You can apply to work at McMurdo Station in Antarctica online. However, they get about 5,000 applications for 20 janitorial positions. I happened to have an actor friend that drove a truck down there for a year. She put in a good word for me. You fly to New Zealand and then have to take a U.S. Air Force C-17 from Christchurch. 


Photo: Courtesy Mat Smart
Mat Smart in Antarctica

What about that period of your life inspired this play?

The three months I spent as a janitor in Antarctica were so unlike anything else in my life. I had to write about it. It is the most beautiful, brutal place I’ve ever been to.


Are these characters based on people you met there? Was there someone who was born (or gave birth) there?

Yes, some of these characters are based on people — especially Tamara and Jake.  Tamara’s inspiration has seen the play and loves it. I haven’t spoken to Jake’s inspiration since the Ice. No one has been born at McMurdo. There are a few people from Argentina and Chile that have been born on the peninsula. It was part of Argentina’s desire to claim that land. Emilio Palma, referenced in the play, is indeed the first person born in Antarctica. He is 39 years old now.


I would assume that because of the isolation and lack of things to do, it leads to a special kind of bond among the people there?

Absolutely. It’s what leads to having crazy theme parties and elaborate costumes. Some of the janitors I was there with are dear friends of mine still.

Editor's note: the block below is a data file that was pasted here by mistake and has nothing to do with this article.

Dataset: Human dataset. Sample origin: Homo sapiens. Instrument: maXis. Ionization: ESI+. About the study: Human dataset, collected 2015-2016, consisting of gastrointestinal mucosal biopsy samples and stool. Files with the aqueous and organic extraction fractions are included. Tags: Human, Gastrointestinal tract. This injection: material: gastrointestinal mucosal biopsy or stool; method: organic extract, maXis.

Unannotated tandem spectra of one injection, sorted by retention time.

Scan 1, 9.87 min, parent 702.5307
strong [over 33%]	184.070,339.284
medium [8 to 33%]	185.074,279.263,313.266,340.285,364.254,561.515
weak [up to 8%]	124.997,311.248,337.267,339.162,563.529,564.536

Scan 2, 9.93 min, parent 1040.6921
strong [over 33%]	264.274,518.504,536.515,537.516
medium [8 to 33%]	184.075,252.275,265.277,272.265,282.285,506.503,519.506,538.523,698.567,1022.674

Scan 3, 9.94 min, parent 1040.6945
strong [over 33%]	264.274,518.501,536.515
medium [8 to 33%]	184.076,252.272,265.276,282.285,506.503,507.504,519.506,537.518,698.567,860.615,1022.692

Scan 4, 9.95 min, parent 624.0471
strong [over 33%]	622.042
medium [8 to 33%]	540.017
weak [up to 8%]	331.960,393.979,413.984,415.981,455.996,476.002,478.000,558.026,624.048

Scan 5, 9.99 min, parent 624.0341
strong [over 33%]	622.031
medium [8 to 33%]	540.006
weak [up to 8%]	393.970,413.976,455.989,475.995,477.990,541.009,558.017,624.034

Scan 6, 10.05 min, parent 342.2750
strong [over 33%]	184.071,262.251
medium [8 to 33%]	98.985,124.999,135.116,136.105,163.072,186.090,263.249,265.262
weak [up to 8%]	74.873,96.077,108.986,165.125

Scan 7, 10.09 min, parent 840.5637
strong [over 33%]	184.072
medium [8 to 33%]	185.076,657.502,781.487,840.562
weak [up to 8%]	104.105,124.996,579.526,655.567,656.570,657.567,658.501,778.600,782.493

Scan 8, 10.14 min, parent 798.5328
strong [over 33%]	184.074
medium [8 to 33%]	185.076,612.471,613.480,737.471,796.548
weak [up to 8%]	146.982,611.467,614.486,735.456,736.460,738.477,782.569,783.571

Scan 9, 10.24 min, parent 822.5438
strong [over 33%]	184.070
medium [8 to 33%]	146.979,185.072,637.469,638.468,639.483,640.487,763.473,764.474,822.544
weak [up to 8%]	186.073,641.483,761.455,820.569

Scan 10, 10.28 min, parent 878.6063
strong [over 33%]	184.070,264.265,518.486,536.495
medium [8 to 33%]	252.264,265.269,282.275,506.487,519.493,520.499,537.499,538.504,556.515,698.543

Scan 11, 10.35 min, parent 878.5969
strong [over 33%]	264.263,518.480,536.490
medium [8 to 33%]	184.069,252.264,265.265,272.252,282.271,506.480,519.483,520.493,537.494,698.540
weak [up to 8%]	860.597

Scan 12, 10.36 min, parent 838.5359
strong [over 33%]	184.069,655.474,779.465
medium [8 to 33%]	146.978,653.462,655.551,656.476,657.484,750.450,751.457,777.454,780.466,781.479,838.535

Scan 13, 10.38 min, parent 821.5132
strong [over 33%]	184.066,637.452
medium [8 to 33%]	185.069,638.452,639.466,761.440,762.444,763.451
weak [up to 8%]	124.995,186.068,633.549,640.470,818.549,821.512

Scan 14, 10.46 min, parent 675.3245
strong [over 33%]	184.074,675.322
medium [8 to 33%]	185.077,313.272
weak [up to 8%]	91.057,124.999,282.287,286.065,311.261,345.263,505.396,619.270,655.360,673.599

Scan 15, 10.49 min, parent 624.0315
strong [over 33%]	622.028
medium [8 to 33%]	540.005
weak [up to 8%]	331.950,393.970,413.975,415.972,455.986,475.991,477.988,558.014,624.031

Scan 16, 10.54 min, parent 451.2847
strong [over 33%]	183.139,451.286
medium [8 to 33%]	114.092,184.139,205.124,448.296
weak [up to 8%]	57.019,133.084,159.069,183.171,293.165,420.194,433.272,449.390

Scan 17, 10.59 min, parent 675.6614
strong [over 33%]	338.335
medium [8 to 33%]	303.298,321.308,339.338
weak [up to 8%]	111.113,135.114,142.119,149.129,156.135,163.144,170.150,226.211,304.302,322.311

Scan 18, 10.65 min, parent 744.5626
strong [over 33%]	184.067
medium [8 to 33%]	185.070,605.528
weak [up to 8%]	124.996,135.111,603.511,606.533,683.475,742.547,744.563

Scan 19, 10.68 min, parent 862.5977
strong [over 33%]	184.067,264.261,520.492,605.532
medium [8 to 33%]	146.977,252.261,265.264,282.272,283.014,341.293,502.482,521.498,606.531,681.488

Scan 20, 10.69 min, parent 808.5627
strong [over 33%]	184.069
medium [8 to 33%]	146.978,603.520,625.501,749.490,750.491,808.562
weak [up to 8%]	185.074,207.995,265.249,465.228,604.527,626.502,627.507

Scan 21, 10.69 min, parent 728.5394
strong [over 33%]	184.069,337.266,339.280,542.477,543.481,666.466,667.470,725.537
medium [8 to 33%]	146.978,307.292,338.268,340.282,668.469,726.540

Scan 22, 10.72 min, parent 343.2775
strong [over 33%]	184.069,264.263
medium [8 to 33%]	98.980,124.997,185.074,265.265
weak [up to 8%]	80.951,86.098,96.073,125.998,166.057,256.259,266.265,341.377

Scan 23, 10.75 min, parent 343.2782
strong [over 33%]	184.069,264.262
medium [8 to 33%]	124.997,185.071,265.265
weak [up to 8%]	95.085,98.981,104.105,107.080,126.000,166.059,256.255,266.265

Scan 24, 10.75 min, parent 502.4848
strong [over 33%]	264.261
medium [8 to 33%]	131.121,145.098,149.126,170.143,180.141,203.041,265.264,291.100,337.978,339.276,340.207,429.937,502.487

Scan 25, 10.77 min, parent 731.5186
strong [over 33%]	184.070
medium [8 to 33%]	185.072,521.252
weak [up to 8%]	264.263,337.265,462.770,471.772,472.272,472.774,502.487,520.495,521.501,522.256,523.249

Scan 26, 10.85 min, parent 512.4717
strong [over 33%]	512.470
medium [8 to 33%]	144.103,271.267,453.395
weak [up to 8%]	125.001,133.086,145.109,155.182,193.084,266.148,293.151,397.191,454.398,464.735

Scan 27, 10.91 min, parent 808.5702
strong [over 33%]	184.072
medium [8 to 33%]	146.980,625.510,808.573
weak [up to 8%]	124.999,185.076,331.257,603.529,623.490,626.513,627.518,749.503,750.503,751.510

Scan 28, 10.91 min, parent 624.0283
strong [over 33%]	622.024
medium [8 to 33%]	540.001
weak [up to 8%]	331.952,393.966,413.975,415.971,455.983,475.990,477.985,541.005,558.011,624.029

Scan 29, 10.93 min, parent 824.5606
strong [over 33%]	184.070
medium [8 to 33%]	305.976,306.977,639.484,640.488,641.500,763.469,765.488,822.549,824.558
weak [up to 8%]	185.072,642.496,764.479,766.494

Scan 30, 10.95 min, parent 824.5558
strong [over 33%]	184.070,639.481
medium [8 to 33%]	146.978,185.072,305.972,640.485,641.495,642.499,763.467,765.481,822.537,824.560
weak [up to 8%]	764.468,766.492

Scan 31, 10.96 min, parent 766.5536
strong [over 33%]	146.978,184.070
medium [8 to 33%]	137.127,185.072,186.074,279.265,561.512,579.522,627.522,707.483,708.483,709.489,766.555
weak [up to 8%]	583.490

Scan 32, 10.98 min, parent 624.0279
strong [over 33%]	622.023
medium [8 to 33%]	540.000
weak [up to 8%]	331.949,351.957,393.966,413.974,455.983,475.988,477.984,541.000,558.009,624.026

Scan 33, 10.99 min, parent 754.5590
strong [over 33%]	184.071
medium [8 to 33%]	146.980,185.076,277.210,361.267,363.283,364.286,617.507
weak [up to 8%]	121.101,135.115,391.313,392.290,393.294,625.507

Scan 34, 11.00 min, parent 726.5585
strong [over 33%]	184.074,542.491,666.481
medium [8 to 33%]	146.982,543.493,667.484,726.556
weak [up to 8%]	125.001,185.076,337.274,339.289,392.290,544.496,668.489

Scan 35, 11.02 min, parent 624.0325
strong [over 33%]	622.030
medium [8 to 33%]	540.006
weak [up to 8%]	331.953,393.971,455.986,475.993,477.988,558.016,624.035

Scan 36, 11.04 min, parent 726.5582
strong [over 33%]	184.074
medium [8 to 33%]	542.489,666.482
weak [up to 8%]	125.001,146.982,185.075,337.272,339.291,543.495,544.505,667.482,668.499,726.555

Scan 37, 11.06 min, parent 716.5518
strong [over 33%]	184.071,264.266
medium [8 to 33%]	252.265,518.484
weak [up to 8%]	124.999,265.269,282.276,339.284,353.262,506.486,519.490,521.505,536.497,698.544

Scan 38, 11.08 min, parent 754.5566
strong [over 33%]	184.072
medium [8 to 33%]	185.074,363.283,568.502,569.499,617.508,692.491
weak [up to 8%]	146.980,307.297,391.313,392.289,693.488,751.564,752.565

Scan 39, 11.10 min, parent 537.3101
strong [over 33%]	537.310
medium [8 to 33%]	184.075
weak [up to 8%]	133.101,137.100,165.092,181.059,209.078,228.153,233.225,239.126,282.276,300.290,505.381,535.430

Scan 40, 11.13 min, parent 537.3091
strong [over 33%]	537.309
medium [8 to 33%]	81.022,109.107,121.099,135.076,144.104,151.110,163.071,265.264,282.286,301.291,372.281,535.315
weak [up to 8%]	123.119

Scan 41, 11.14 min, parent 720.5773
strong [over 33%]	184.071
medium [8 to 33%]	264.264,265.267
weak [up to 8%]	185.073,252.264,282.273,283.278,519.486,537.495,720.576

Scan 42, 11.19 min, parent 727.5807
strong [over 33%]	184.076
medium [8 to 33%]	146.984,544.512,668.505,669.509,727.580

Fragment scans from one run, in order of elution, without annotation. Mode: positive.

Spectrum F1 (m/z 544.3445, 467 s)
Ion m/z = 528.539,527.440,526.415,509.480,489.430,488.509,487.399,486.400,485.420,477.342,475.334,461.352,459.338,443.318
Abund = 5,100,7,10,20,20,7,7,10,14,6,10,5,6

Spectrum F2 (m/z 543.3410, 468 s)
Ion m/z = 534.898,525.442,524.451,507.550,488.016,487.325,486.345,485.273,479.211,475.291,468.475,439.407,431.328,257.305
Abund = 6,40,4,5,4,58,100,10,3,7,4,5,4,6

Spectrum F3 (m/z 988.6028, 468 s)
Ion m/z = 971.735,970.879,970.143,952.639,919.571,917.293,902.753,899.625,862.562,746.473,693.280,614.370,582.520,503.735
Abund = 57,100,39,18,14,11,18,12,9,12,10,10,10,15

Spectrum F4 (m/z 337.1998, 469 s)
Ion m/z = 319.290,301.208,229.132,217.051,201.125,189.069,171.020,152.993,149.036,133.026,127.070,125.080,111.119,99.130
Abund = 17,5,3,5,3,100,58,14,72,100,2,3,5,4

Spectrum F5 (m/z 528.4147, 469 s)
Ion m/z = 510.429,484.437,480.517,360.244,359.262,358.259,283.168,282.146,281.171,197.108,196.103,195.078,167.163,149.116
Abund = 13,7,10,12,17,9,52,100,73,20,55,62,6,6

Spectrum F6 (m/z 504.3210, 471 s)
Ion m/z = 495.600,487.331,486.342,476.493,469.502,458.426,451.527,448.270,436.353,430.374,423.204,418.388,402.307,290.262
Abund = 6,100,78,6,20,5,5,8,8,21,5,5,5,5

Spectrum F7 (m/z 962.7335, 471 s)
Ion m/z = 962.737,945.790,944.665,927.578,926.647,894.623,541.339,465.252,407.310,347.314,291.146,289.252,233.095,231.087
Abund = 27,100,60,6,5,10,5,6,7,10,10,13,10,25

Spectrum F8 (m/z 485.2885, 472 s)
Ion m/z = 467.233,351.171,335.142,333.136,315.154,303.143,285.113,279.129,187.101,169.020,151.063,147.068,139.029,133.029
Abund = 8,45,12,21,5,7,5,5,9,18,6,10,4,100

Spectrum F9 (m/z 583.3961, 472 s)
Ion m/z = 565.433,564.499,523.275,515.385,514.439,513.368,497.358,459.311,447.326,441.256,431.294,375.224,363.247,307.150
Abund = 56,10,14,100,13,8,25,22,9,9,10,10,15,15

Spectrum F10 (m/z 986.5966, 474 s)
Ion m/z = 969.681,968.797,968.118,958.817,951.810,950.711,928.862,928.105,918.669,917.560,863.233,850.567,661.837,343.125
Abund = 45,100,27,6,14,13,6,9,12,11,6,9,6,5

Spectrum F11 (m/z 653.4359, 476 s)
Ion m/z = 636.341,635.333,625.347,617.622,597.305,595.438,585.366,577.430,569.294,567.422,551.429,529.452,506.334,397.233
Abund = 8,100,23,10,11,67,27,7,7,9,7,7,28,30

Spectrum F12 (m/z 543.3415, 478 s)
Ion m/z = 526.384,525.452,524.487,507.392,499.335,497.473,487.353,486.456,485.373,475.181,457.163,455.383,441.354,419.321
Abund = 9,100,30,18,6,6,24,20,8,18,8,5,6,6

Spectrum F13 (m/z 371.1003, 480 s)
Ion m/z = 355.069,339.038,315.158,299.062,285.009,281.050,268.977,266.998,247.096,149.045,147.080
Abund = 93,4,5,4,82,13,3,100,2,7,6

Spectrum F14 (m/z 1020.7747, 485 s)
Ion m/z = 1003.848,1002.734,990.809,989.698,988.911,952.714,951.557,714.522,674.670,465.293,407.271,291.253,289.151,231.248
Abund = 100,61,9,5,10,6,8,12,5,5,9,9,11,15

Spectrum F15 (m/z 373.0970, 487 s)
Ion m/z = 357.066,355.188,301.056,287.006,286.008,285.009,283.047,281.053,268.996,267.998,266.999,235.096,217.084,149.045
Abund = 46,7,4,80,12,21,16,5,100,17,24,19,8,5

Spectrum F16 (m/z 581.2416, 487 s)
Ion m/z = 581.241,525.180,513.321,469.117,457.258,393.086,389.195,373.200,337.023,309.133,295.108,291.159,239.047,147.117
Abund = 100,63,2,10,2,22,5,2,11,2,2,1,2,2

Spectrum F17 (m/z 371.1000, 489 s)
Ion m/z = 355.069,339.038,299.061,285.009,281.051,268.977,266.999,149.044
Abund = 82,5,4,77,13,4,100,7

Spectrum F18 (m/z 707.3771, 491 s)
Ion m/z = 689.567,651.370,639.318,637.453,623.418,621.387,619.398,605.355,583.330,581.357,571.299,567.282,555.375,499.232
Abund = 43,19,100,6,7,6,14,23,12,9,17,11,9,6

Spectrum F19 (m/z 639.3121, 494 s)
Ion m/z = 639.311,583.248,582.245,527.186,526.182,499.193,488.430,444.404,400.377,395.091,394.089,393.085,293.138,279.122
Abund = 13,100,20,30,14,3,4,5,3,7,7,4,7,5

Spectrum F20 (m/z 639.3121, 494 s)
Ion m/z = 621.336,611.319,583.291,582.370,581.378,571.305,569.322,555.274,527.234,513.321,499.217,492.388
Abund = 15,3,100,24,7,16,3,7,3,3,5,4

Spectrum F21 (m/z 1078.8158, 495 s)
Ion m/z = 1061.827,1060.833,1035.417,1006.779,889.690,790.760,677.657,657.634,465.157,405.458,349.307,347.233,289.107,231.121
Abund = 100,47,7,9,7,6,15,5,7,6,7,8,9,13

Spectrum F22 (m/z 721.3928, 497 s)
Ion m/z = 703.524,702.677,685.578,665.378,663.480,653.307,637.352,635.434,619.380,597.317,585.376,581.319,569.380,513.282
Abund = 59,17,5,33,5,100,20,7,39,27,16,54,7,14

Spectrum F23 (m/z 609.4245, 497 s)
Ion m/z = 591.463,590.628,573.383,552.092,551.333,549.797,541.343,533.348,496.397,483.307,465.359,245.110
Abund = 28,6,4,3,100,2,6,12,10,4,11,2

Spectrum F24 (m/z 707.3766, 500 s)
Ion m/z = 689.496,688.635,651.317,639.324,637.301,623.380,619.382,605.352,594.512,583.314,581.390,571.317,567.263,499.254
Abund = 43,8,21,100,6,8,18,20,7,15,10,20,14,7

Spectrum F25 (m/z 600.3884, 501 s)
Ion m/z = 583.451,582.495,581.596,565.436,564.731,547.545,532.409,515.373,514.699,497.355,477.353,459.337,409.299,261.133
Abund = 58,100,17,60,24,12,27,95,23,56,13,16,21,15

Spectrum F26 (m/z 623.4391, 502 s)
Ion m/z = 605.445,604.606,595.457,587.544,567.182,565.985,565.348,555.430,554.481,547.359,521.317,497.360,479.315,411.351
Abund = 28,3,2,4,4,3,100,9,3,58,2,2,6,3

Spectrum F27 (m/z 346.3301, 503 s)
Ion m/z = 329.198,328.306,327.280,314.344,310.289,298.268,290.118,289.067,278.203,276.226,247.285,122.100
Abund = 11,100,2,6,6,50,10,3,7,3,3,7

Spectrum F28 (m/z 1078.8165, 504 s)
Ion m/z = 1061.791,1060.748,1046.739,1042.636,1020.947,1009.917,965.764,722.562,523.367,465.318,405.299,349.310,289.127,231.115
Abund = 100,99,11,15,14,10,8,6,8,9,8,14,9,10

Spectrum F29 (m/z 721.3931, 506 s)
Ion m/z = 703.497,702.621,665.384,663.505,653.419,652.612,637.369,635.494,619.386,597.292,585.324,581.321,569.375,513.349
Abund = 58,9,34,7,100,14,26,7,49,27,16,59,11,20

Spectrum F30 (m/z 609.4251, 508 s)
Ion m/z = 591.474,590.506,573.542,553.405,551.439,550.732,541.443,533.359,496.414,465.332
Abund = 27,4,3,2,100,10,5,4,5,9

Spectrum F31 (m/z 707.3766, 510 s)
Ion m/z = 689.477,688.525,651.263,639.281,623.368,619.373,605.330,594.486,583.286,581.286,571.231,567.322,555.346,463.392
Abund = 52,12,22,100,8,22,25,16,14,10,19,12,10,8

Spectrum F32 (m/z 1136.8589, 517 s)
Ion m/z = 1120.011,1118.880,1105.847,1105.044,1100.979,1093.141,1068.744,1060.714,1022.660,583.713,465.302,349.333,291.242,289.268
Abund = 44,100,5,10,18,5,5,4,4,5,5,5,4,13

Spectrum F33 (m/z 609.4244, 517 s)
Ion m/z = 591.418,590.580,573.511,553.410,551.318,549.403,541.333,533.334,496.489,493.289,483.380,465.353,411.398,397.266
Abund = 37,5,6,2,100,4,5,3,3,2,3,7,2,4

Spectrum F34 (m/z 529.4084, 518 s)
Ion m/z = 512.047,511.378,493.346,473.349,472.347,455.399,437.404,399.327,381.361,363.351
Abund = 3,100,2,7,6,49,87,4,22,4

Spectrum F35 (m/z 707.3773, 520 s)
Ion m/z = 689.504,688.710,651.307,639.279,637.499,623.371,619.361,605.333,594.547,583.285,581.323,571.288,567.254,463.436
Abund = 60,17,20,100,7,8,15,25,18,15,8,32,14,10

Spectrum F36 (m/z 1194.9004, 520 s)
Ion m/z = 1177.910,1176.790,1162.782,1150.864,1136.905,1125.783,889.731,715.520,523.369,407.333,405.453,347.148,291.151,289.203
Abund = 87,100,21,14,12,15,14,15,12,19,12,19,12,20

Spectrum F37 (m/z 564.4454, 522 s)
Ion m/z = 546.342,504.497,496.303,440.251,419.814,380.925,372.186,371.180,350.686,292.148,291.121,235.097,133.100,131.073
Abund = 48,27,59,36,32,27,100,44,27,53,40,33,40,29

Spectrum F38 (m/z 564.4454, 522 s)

What qualities or traits do people who love being there share? 

A love of adventure. A life back home they can leave indefinitely. And something that’s just a little off.


Are there people who keep coming back because it feels like the place they belong?

Yes. It is like the land of misfit toys in the Rudolph the Red-Nosed Reindeer Claymation special.


How does the lack of night/darkness affect you when you're there?

It’s super weird. I never got used to it. It makes one day seem like a month. It makes one month seem like a day. Time is like an accordion.  It’s thrilling and disorientating all at once.


How long did it take to write this play after you returned?

I spent a long time writing and revising this play. I started it about six months after I was back. I actively worked on it for nearly three years.


Who are your playwriting/theater inspirations?

My favorite playwrights are August Wilson, Sarah Ruhl, and Rajiv Joseph. 


What other projects are you working on? What's next for you?

I have a world premiere coming up of a play called The Agitators.  It’s about the 45-year friendship of Susan B. Anthony and Frederick Douglass — that barely anything is written about. I’ve been researching it for two years. I’m also working on my play about working on a farm in Argentina last year. Thanks For Reading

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Q&A: Mat Smart
A chat with the playwright of The Royal Society of Antarctica, which opens this weekend at Stage West.
by Mark Lowry